In Kafka: Towards a Minor Literature, Deleuze and Guattari (1986) propose a revolutionary kind of writing, a minor literature, which “doesn’t come from a minor language; it is rather that which a minority constructs within a major language” (16). Using this concept as a springboard to an analysis of J.M. Coetzee’s novel Life and Times of Michael K, I will examine the central role that imagination must play in fictional creations which attempt to forge a minor voice within a major language, to represent the underrepresented and silenced ones of history. A comparison between Toni Morrison and Coetzee will help us to understand the philosophical and ethical decisions that an author must make when seeking to supply a voice for the voiceless. Morrison’s project has consistently been to “rip that veil drawn over ‘proceedings too terrible to relate’” and Coetzee’s novel, Michael K, does this — relentlessly forcing the reader to confront the protagonist’s lifetime of tragic experiences (191). While Morrison wants to give a voice to those who “were silent about many things,” Coetzee’s novels reveal a deep suspicion of the spoken word’s ability to rectify the tragic abuses of history (191). Indeed, his novel teeters on the edge of a large silent chasm, which questions the very notion and function of self-expression.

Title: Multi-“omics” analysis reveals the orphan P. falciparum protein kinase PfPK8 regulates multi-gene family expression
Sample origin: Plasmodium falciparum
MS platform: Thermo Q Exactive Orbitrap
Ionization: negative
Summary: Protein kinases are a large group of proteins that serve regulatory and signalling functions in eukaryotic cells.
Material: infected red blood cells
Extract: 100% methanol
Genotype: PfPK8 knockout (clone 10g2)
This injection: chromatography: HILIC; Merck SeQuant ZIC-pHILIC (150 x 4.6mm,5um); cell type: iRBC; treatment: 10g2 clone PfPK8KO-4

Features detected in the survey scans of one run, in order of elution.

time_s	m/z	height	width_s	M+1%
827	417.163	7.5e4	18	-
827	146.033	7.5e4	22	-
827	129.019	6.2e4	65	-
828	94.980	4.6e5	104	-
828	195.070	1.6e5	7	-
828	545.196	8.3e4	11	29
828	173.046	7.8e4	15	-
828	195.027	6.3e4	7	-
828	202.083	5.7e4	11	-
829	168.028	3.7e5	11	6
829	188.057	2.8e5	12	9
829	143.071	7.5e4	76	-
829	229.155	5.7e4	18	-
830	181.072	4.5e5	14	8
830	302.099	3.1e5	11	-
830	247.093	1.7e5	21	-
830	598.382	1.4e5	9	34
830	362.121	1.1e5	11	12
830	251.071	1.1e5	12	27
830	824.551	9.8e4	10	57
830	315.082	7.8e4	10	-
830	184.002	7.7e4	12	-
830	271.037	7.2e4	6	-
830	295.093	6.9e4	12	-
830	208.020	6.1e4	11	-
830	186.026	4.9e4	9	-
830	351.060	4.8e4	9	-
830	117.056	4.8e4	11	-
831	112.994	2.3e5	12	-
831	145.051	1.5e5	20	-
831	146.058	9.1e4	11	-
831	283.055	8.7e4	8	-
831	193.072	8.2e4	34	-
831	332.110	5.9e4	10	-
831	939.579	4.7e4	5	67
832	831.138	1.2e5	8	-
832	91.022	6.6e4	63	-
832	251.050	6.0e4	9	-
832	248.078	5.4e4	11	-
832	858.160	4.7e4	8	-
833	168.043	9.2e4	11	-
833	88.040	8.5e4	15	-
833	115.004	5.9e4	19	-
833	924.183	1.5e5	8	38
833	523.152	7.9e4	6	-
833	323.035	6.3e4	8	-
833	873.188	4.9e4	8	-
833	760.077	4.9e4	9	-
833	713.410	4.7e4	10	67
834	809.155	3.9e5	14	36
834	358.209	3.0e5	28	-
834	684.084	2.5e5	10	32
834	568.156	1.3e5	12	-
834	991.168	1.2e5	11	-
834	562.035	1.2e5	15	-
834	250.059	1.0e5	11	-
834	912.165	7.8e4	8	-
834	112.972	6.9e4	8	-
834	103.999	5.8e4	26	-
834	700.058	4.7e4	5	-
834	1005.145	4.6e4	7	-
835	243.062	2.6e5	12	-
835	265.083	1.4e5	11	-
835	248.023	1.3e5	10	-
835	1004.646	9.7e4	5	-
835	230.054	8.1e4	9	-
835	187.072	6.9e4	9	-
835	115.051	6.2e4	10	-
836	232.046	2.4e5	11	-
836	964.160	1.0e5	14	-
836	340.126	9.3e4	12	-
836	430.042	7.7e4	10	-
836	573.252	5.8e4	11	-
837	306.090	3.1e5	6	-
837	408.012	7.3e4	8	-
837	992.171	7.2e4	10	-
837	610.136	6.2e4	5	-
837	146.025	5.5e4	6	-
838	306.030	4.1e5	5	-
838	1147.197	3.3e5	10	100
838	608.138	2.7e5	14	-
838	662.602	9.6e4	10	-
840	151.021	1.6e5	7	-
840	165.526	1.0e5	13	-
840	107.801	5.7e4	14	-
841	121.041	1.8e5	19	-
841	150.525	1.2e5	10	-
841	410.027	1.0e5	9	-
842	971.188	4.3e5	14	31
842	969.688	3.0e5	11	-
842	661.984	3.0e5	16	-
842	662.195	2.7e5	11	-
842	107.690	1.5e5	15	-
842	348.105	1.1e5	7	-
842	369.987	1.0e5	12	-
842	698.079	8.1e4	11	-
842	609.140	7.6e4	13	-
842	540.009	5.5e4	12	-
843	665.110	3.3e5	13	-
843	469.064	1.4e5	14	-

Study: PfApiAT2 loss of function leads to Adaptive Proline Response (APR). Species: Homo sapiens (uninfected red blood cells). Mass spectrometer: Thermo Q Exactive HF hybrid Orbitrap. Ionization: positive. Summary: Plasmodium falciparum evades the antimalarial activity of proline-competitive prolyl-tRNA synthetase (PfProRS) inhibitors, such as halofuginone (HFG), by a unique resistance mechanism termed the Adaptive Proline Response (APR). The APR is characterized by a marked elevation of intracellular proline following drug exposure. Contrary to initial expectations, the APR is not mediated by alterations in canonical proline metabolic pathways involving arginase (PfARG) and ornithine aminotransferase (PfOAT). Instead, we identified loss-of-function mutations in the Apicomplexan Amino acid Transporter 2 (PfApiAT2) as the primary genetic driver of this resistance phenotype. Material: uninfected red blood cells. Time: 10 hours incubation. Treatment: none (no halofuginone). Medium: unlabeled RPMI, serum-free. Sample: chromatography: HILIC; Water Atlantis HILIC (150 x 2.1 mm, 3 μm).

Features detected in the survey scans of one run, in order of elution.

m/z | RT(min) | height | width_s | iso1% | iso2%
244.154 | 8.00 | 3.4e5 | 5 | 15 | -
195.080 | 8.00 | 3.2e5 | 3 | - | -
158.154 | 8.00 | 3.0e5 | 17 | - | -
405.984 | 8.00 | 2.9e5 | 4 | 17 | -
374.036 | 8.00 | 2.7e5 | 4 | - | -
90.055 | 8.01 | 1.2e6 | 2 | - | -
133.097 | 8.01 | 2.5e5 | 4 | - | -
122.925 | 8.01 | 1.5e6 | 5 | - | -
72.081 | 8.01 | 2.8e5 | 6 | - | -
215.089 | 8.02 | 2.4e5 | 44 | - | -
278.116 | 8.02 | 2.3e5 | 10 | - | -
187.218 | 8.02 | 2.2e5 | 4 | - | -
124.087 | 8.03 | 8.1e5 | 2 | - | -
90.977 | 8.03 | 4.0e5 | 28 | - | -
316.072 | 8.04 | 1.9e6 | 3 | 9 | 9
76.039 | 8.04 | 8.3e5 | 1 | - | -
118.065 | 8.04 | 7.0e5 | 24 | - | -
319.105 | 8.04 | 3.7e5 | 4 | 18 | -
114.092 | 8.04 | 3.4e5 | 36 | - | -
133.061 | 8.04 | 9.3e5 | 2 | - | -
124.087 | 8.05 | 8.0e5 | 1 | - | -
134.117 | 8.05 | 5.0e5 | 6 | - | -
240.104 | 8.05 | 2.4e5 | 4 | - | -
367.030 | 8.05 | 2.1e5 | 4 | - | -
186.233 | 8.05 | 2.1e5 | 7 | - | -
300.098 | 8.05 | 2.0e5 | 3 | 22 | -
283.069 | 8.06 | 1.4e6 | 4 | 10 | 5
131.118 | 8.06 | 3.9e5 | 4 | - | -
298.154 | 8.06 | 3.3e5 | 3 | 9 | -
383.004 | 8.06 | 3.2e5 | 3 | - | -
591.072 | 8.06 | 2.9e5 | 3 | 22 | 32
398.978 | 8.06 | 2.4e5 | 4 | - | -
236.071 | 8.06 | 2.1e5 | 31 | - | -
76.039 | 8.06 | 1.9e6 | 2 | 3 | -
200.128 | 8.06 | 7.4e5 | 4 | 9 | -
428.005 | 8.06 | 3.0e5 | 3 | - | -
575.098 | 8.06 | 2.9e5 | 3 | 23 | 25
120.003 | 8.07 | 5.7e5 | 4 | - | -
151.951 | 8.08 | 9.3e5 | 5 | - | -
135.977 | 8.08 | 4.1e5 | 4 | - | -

This paper will explore language’s limitations, and with a particular focus on language reverberating in the aftermath of colonialism, I shall attempt to argue that an appropriation and métissage of the spoken and written word may not be sufficient. Language can only be used justly when it emanates from a being free to be silent.
Deleuze, Giles, and Félix Guattari. Kafka: Toward a Minor Literature. Trans. Dana Polan. Minneapolis: U of Minnesota P, 1986.
Morrison, Toni. “The Site of Memory.” Inventing the Truth: The Art and Craft of Memoir. Ed. William Zinsser. New York: Houghton Mifflin, 1998.